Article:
bob saget during cbs interview
Credit: CBS

“I’ve gotta perform; I’ve gotta make people laugh”: Bob Saget’s final interview reveals a tragic loss & what he did to cope

During a heartbreaking interview that aired today on CBS Mornings, late actor and comedian Bob Saget opened up about his life’s journey and how comedy helped him through the rough times.

bob saget during cbs interview

Credit: CBS

The interview was a conversation between the comedian and CBS News chief medical correspondent Dr. Jon LaPook. LaPook and Saget were long-time friends, and LaPook wanted to interview the late comedian to discuss Saget’s efforts in raising awareness about scleroderma, a disease that–though extremely rare–claimed Saget’s sister’s life nearly 30 years ago. But he started with a simple question about Saget’s humor, asking him simply, “When did you know you were funny?”

Saget answered by saying that he remembered beginning his comedic life when he was about four years old.

“I would dance in the living room and just start dancing, dancing stupid to make anybody laugh, just like silent film stars,” he recalled. “And I knew some jokes, but it wasn’t really jokes. It was just like, ‘I’ve got to perform; I’ve got to make people laugh.'”

Credit: CBS

Saget and Dr. LaPook talked at length about Saget’s sister, Gay, who was diagnosed with scleroderma and passed away after only a few years at the young age of 47. Saget shared about how deeply his sister’s death affected him–so deeply in fact, that the America’s Funniest Home Videos host admitted that he needed comedy to get him through his grief.

“It was a defense mechanism and it truly helped me survive,” he said of humor and his career as a comedian and an actor that spanned more than 45 years.

“It helped keep me mentally alive rather than letting [adversity] destroy me,” he added.

Saget was emotional as he spoke about his sister’s death at times.

“We were all in the room when she let out her last breath,” he said of the day his sister passed away.

bob saget and sister gay saget

Credit: CBS/Bob Saget

Bob Saget was found deceased in his hotel room last Sunday afternoon at the Ritz-Carlton Orlando Hotel. He was 65. He had been in Orlando to perform his stand-up comedy show.

RELATED: Bob Saget, 65, found dead in hotel in Orlando

On the Friday evening before his death, Saget performed at the Hard Rock Cafe at Universal Studios Orlando. On Saturday evening, he performed in Jacksonville, Florida. Afterward, he took to Instagram to share his feelings about the show, posting the following:

“Okay, I loved tonight’s show @pontevedra_concerthall in Jacksonville.Really nice audience. Lots of positivity. Happened last night in Orlando at the Hard Rock Live too. Very appreciative and fun audiences. Thanks again to @comediantimwilkins for opening.”

bob saget instagram

Credit: Instagram/@bobsaget

Saget’s family had tried to reach him on Sunday, as he was to check out of the Ritz-Carlton that day. When they were repeatedly unable to make contact with him, they called the hotel directly and asked for a welfare check in Saget’s room. It was an officer from the hotel security team who found Saget unresponsive with no pulse. It was then that 911 was called.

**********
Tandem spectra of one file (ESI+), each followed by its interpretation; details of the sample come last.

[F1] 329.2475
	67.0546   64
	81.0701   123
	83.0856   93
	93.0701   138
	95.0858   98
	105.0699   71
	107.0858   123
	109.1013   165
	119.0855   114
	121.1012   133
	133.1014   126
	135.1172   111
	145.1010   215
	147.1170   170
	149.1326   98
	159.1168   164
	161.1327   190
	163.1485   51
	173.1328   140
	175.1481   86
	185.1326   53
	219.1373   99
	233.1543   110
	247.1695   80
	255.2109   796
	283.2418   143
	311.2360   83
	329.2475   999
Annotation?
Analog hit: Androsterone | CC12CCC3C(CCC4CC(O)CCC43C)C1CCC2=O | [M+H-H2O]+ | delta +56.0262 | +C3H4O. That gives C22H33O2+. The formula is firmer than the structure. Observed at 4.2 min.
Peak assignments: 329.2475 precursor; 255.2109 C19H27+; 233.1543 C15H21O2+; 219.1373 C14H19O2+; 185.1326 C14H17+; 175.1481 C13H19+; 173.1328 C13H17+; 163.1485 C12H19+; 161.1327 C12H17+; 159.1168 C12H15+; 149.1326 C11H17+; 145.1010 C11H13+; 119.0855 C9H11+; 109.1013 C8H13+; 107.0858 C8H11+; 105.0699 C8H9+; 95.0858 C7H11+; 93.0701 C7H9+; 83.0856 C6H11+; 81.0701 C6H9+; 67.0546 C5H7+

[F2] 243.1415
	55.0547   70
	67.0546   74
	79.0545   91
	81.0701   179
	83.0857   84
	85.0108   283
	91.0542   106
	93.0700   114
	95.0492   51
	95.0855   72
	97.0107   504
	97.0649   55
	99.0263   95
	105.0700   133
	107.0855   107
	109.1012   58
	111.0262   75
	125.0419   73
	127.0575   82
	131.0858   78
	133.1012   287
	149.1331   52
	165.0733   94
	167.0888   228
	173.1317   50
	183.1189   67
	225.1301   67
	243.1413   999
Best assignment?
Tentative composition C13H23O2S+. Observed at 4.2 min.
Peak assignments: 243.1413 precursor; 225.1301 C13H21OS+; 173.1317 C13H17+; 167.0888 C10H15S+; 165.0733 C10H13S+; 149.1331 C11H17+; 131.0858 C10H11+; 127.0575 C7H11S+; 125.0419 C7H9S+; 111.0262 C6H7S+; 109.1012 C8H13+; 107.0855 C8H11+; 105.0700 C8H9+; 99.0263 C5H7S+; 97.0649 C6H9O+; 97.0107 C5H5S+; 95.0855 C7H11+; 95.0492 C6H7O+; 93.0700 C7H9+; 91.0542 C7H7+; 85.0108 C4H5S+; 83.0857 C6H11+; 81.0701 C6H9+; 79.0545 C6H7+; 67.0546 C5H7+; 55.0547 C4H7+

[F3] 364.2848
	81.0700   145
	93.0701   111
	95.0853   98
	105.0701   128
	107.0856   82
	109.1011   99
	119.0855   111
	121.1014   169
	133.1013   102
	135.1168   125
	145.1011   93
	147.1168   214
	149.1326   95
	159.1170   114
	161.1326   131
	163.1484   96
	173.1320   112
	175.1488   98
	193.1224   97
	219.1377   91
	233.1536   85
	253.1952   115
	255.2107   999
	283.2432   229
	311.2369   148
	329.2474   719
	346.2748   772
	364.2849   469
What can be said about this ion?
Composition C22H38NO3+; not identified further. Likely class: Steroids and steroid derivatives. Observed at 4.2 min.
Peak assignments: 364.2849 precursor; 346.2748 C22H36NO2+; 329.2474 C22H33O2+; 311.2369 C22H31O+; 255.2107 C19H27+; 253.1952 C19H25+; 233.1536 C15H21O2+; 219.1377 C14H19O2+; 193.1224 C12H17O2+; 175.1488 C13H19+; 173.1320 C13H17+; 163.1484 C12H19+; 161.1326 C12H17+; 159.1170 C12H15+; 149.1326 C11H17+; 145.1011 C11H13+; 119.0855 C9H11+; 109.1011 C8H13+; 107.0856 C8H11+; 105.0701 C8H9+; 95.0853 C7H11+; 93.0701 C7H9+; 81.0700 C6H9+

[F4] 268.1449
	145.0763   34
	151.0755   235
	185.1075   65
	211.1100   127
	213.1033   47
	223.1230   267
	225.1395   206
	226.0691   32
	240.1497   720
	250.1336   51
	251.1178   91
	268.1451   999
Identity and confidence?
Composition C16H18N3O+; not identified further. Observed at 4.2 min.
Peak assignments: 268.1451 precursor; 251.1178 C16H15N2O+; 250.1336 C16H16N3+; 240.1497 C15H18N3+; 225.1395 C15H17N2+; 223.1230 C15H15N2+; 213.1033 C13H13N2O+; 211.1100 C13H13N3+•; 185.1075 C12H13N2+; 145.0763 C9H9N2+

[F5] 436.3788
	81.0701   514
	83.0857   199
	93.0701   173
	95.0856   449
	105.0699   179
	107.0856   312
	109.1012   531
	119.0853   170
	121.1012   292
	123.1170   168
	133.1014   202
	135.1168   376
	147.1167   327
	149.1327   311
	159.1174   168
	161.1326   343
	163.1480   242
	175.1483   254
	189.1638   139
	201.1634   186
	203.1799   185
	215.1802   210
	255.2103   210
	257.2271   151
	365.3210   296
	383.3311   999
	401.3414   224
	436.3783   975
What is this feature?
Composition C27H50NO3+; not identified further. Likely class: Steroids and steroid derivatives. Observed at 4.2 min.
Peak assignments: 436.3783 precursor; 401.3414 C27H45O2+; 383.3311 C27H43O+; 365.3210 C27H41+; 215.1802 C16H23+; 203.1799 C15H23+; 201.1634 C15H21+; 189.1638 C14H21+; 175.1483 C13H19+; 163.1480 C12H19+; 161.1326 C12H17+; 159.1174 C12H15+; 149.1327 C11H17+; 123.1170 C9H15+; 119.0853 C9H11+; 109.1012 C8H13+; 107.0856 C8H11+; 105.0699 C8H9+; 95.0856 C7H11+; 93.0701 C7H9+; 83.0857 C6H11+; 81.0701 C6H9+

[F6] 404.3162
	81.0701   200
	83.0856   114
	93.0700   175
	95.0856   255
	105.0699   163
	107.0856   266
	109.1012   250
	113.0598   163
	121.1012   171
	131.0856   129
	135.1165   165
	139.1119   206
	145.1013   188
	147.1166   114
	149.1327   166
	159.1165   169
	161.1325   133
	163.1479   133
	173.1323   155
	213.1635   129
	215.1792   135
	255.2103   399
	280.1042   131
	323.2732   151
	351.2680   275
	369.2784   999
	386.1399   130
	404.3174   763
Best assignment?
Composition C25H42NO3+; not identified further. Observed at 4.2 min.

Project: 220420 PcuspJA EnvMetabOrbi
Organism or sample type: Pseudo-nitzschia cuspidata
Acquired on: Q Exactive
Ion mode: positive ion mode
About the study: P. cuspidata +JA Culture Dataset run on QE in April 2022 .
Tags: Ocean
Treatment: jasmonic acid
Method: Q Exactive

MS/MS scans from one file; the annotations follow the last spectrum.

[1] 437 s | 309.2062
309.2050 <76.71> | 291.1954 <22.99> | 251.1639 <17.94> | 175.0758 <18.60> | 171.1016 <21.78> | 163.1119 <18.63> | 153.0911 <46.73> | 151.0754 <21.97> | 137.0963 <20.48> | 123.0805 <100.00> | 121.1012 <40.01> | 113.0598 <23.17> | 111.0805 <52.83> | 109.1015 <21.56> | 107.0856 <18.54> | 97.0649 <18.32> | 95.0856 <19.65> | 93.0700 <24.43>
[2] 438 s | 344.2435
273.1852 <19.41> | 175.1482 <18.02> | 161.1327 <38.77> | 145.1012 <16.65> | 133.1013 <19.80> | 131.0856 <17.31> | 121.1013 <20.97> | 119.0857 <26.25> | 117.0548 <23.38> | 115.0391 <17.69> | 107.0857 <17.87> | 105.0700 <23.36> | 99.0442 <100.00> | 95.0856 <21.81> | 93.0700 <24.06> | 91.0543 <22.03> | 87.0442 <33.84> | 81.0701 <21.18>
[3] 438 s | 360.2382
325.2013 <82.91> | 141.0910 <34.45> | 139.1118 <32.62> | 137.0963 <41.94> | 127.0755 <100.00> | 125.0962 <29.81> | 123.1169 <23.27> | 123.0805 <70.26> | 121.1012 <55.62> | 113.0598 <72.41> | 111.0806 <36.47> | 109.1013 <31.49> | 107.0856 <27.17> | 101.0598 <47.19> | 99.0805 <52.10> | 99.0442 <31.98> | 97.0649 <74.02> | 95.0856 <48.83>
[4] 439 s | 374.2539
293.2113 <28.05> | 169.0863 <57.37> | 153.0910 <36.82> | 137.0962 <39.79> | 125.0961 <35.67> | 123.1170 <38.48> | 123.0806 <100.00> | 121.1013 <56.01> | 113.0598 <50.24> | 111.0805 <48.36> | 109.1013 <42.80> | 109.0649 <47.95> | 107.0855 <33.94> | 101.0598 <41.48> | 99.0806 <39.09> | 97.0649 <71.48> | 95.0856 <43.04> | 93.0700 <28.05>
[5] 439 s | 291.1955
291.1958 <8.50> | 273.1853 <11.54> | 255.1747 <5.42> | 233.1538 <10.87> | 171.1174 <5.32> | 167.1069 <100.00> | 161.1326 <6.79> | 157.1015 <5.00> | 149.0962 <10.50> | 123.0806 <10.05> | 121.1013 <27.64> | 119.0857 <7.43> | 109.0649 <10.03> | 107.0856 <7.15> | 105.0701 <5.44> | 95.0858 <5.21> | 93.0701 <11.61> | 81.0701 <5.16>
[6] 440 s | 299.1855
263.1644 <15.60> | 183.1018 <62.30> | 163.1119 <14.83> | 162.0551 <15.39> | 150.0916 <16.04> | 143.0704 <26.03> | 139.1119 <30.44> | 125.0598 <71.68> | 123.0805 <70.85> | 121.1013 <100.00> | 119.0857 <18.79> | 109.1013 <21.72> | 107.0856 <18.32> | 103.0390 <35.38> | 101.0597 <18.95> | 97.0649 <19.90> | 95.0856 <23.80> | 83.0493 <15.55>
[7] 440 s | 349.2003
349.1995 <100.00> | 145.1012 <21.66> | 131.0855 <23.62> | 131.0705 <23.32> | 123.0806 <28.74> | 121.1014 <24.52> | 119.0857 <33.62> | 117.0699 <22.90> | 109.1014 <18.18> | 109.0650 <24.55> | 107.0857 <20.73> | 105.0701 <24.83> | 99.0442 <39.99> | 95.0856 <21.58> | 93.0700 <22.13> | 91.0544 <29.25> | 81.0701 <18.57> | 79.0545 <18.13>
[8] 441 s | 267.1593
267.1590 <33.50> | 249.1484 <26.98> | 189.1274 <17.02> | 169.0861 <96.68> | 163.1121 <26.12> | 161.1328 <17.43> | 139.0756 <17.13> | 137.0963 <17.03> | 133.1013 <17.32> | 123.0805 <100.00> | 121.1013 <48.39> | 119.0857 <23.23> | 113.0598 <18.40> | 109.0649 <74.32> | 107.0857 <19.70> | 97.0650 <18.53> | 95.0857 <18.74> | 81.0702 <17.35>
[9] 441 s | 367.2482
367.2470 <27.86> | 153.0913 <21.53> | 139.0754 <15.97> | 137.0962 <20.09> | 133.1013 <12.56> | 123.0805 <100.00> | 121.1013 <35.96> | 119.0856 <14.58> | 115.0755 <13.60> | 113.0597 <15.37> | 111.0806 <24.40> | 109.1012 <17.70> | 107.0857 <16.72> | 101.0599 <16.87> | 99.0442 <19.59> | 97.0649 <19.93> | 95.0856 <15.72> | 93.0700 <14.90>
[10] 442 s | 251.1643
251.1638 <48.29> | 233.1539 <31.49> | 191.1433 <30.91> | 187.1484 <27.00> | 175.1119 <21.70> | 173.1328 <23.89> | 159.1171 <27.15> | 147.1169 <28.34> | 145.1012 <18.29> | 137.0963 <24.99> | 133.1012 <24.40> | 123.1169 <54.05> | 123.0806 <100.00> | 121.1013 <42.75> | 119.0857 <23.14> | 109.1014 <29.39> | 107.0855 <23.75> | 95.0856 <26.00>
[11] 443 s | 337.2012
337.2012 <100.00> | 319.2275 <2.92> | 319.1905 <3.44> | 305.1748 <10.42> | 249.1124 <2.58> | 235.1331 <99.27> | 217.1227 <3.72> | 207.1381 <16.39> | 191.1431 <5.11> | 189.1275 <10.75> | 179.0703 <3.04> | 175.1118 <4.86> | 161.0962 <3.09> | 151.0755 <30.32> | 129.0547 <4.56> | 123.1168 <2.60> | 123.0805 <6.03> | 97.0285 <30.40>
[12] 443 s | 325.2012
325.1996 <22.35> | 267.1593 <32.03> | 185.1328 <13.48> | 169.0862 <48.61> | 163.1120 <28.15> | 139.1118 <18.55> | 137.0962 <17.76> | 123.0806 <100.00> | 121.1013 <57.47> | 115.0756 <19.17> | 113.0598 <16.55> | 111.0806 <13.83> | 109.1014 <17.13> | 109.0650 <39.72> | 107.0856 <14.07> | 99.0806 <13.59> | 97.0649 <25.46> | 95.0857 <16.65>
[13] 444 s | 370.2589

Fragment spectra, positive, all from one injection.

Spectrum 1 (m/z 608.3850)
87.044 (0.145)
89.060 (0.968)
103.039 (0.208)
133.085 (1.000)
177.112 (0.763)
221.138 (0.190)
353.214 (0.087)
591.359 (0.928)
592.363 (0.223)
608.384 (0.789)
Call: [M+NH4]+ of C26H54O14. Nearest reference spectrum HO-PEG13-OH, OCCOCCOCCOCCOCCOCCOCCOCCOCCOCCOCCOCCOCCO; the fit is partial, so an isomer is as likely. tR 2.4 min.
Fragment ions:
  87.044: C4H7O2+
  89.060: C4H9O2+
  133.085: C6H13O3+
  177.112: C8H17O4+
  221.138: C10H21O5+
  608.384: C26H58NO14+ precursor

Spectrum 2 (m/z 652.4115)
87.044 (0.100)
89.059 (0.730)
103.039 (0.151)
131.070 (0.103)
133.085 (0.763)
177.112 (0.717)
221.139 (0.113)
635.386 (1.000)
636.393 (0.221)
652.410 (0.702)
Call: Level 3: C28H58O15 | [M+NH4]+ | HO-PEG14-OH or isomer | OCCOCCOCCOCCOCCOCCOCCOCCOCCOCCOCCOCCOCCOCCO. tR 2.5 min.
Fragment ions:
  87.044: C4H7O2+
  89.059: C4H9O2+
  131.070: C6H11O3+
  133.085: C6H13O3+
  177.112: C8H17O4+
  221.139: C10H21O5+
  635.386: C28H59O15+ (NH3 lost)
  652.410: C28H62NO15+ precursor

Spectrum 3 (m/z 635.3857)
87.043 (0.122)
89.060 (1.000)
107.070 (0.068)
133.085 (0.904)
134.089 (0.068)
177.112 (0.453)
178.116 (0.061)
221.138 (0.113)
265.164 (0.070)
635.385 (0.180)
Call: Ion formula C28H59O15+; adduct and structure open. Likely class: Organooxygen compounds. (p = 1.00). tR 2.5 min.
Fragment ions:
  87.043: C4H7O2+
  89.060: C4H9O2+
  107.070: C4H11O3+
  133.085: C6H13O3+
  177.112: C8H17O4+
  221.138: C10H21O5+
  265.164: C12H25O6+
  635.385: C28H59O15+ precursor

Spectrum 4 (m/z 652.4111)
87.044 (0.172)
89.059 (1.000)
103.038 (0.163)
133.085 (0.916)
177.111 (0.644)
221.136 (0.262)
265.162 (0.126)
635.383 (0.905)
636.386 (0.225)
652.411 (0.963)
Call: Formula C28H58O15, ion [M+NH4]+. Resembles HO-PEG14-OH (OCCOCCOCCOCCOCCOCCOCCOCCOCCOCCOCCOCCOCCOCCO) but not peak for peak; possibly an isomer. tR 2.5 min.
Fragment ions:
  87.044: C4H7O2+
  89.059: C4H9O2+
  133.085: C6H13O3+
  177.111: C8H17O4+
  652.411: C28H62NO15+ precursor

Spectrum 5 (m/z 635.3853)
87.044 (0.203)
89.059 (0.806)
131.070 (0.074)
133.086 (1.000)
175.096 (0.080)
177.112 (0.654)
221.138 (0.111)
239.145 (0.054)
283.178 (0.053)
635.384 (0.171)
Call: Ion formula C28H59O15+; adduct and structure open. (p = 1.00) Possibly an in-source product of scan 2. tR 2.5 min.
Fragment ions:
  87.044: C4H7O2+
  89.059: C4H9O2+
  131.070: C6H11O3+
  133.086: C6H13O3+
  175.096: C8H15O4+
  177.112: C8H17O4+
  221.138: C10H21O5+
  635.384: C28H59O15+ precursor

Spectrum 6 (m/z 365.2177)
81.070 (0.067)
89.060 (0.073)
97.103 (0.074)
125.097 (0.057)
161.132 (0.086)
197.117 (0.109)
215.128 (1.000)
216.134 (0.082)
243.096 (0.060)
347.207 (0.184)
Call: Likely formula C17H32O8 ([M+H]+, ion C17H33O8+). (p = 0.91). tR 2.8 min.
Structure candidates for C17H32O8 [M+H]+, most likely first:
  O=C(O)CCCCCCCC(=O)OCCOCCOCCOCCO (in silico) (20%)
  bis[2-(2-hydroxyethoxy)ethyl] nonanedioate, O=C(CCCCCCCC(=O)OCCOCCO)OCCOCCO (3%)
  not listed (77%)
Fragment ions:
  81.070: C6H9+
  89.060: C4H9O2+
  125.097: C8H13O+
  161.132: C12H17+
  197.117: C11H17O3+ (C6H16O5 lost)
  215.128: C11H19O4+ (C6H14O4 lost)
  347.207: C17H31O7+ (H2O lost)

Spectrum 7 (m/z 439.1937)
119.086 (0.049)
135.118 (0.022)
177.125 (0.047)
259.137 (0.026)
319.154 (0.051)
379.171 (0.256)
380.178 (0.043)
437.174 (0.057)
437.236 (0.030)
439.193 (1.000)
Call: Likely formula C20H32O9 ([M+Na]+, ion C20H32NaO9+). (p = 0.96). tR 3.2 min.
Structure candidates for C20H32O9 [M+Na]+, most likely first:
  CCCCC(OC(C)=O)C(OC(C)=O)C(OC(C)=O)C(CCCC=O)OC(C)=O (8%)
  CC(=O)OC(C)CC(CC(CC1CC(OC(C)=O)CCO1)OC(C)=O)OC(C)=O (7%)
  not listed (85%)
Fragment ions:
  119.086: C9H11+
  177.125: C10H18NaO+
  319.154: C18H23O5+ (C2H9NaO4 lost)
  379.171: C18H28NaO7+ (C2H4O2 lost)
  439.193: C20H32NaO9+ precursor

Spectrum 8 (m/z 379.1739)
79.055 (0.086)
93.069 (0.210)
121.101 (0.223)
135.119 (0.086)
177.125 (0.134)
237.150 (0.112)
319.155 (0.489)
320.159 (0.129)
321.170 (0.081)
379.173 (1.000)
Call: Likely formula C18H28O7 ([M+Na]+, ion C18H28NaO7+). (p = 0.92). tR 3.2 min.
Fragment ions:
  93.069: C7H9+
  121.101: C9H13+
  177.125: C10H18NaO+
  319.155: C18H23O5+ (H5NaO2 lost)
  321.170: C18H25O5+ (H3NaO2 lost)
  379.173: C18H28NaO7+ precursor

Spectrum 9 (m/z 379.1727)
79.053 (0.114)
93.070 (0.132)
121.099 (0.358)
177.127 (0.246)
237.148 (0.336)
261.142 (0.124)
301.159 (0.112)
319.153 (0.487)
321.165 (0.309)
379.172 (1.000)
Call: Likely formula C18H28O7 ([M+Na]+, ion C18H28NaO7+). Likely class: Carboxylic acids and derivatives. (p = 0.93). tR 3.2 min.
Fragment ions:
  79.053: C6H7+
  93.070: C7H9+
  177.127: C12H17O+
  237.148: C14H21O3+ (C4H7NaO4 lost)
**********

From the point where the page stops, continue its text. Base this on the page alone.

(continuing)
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RELATED: More details revealed about comedian Bob Saget’s death at age 65

According to reports from the Orange County Sheriff’s Office, there were no signs of drug use, of foul play or of trauma. An autopsy was performed to determine the manner and cause of Saget’s untimely passing. Those results are pending and won’t likely be available for several weeks.

CBS’s Dr. LaPook, who conducted Bob Saget‘s final interview said today on CBS Mornings that when he sat down with Saget on December 6 to interview him, he had no idea it would be the last time they would be together. LaPook shared with his CBS Mornings team today that he wrote the Saget interview segment for CBS Mornings through tears, but he says that Saget never missed an opportunity to make people laugh, and that’s evident in the interview.

You can see the interview in its entirety here as it aired on CBS today. If you were a fan of Mr. Saget, it’s definitely an emotional piece to endure, but well worth the watch.

About Becky Burkett

I'm an enthusiastic writer who finds joy in random things like cold weather, snow, "I Love Lucy," "The Andy Griffith Show," journals full of blank paper, countdowns to Christmas, the month of December, "Toy Story," "Sleeping Beauty," my 4 kids, my 4 shih tsus, Disney Parks history, Imagineering and visiting the parks. I think Walt Disney is the standard against which genius should be measured. I love to write about Disney Parks, Disney history, all things Imagineering and PIXAR. I adore the colors, story and art direction of Disney's "Sleeping Beauty" (Team Make it Blue!), and "Toy Story" is life (minus "Toy Story 4"). I believe Walt Disney was so much more than an entertainment and theme park tycoon; I believe he was a savant with a vision for life and how it could be if happiness and kindness are strived for. I love Biergarten at EPCOT and 1900 Park Fare at Disney's Grand Floridian. You can find me croonin' with the birdies at the Enchanted Tiki Room, chillin' on the PeopleMover or hangin' with Woody and the gang at Toy Story Land. I'm always looking for Imagineers in the parks, and I'd rather meet Joe Rohde and Tony Baxter than anyone in Hollywood! Hey, if you dream it, you really can do it!